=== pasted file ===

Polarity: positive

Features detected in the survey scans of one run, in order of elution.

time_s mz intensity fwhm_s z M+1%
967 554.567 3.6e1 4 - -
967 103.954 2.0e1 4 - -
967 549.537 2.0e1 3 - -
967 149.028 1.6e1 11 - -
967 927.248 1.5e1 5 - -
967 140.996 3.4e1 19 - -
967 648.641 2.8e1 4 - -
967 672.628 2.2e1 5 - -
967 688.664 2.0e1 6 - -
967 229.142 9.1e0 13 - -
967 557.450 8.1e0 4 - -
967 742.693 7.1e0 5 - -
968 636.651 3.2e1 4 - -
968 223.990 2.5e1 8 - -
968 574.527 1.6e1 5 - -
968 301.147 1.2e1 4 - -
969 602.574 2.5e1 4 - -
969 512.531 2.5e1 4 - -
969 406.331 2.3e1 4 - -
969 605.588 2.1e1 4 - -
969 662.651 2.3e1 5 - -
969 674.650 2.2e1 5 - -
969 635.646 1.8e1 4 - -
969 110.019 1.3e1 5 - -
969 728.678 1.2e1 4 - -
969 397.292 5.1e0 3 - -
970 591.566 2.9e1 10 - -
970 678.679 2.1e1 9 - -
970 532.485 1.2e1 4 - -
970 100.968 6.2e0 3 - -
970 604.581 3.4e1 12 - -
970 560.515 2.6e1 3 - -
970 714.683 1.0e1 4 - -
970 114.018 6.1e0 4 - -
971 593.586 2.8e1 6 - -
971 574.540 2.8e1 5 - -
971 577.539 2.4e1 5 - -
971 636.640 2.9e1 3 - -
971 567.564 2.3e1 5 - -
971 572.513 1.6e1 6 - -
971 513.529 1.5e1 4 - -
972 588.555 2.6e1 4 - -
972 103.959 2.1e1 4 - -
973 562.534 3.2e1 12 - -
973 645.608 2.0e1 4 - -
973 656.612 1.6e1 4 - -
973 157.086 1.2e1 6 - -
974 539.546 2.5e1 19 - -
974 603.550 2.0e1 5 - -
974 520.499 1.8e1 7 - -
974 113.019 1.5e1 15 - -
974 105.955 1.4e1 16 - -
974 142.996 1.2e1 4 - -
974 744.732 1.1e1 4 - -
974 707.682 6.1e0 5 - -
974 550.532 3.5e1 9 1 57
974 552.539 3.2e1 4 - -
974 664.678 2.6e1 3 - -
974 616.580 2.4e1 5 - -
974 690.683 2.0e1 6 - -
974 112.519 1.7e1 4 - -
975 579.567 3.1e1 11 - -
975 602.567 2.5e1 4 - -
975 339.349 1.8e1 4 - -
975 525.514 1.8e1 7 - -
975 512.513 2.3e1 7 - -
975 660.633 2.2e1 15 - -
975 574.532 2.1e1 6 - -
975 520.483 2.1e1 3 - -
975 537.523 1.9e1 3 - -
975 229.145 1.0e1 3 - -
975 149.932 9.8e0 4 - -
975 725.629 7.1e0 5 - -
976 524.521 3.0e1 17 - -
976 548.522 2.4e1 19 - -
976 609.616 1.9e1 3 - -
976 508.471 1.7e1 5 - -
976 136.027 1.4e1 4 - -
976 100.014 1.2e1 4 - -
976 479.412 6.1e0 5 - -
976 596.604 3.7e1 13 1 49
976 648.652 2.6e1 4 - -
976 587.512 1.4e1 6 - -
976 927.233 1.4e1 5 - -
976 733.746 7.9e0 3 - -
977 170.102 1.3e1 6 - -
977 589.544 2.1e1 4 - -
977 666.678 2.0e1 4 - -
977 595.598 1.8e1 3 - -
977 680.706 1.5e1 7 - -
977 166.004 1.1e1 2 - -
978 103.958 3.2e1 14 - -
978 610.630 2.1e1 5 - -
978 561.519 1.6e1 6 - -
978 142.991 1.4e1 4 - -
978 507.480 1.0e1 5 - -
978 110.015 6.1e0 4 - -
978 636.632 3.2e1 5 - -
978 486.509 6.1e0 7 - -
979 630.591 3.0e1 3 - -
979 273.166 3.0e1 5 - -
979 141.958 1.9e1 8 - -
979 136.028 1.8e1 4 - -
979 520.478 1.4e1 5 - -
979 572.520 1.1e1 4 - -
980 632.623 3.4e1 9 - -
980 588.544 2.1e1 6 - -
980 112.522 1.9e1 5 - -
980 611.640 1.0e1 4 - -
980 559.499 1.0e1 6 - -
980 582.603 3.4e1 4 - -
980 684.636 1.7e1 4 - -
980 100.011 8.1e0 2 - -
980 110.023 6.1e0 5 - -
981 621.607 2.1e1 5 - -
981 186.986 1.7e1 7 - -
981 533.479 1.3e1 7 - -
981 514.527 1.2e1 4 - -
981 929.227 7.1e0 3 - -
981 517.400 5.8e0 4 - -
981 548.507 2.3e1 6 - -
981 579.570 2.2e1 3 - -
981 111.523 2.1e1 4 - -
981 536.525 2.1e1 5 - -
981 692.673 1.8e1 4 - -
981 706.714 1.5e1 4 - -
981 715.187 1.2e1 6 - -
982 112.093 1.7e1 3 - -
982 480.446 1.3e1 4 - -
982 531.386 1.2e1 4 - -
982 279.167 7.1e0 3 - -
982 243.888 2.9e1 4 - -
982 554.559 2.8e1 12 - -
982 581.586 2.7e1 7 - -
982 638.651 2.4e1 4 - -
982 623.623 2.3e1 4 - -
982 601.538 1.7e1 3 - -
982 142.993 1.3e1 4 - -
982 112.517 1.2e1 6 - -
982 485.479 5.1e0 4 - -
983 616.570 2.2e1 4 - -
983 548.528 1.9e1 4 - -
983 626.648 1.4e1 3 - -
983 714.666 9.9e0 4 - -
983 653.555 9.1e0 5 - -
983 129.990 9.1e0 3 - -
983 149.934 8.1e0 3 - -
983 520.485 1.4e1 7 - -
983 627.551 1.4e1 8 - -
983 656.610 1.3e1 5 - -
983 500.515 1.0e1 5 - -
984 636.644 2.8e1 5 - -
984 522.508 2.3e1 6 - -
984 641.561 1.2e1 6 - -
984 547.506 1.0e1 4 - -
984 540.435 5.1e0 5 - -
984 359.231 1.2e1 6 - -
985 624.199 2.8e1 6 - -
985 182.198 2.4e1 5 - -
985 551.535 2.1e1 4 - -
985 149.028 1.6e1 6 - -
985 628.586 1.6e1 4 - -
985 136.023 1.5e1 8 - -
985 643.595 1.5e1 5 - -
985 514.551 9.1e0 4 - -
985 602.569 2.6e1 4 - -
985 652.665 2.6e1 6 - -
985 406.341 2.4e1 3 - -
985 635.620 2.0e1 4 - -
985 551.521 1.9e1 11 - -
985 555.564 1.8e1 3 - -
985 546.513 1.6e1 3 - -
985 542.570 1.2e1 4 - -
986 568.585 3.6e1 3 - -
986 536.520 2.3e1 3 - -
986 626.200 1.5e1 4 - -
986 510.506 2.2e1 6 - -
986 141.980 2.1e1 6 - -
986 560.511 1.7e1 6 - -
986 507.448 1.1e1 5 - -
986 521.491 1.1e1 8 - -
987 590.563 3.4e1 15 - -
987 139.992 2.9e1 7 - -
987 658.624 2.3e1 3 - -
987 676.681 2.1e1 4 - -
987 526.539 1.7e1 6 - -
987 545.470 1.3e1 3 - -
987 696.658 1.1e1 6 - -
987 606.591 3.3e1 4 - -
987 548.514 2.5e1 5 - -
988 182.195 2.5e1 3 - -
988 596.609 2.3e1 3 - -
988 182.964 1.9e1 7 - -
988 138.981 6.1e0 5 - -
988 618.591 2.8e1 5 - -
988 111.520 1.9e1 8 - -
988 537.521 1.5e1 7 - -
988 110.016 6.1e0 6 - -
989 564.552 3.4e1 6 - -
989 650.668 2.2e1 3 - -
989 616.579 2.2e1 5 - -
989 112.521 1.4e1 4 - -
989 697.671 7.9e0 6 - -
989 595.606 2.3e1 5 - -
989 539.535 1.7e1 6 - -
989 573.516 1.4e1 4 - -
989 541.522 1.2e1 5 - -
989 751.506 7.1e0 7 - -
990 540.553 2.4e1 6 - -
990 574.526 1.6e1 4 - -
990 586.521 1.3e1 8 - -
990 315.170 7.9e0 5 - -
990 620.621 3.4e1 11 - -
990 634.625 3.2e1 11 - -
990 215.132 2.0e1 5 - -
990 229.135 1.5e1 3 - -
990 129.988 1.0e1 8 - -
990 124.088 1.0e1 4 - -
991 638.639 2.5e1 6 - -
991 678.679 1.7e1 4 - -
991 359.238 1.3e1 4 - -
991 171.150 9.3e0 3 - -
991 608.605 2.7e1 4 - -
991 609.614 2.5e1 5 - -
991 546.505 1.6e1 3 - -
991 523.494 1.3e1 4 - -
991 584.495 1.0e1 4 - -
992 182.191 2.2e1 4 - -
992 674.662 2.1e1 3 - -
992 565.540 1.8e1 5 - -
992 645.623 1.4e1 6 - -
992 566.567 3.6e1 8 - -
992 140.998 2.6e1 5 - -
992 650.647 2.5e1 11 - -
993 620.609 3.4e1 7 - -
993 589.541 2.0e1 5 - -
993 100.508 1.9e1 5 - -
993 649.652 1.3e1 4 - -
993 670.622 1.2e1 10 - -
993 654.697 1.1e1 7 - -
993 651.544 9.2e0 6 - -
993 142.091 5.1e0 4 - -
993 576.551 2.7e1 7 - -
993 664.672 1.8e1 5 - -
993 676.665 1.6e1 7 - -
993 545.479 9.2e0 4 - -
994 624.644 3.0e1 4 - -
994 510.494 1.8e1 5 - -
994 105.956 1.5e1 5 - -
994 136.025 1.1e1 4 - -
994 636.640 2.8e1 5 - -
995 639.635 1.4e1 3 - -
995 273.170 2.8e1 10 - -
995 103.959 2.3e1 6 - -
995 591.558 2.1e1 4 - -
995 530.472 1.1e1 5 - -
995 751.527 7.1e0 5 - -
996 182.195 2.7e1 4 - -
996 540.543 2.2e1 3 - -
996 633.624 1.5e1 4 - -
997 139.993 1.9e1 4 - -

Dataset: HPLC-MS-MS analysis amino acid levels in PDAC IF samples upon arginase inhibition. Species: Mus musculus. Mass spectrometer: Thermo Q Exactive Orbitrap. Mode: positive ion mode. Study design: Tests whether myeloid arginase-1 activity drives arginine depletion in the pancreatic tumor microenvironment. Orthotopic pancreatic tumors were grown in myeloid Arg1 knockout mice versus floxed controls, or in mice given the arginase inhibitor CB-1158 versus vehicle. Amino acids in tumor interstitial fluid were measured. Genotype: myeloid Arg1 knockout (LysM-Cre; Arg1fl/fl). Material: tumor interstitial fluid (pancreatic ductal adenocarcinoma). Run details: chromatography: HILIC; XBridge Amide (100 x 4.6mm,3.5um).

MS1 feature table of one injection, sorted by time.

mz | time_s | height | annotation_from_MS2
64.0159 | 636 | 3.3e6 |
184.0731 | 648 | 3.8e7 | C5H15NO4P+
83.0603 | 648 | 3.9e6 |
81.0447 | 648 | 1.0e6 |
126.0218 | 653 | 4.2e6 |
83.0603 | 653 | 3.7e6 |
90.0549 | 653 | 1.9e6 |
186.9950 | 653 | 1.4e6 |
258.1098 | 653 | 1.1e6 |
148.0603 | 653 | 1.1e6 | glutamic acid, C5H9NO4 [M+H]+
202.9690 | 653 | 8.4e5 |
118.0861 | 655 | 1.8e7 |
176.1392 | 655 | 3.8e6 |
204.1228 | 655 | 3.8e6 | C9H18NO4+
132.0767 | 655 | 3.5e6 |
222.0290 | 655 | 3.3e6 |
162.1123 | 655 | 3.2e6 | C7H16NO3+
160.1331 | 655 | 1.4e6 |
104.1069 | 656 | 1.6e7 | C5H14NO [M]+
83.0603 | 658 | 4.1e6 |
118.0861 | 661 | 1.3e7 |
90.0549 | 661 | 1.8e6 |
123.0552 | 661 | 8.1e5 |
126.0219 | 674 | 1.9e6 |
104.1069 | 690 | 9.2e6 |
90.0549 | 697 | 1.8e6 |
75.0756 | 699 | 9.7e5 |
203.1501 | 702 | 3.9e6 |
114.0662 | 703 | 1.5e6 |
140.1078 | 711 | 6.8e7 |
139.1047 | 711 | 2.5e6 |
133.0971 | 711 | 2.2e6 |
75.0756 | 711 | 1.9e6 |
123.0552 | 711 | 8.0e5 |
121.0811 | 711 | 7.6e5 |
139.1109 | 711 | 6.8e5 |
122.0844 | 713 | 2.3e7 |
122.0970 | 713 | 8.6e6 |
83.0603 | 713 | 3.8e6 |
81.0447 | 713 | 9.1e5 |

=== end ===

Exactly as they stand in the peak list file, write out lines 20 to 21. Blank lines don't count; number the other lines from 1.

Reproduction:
969 602.574 2.5e1 4 - -
969 512.531 2.5e1 4 - -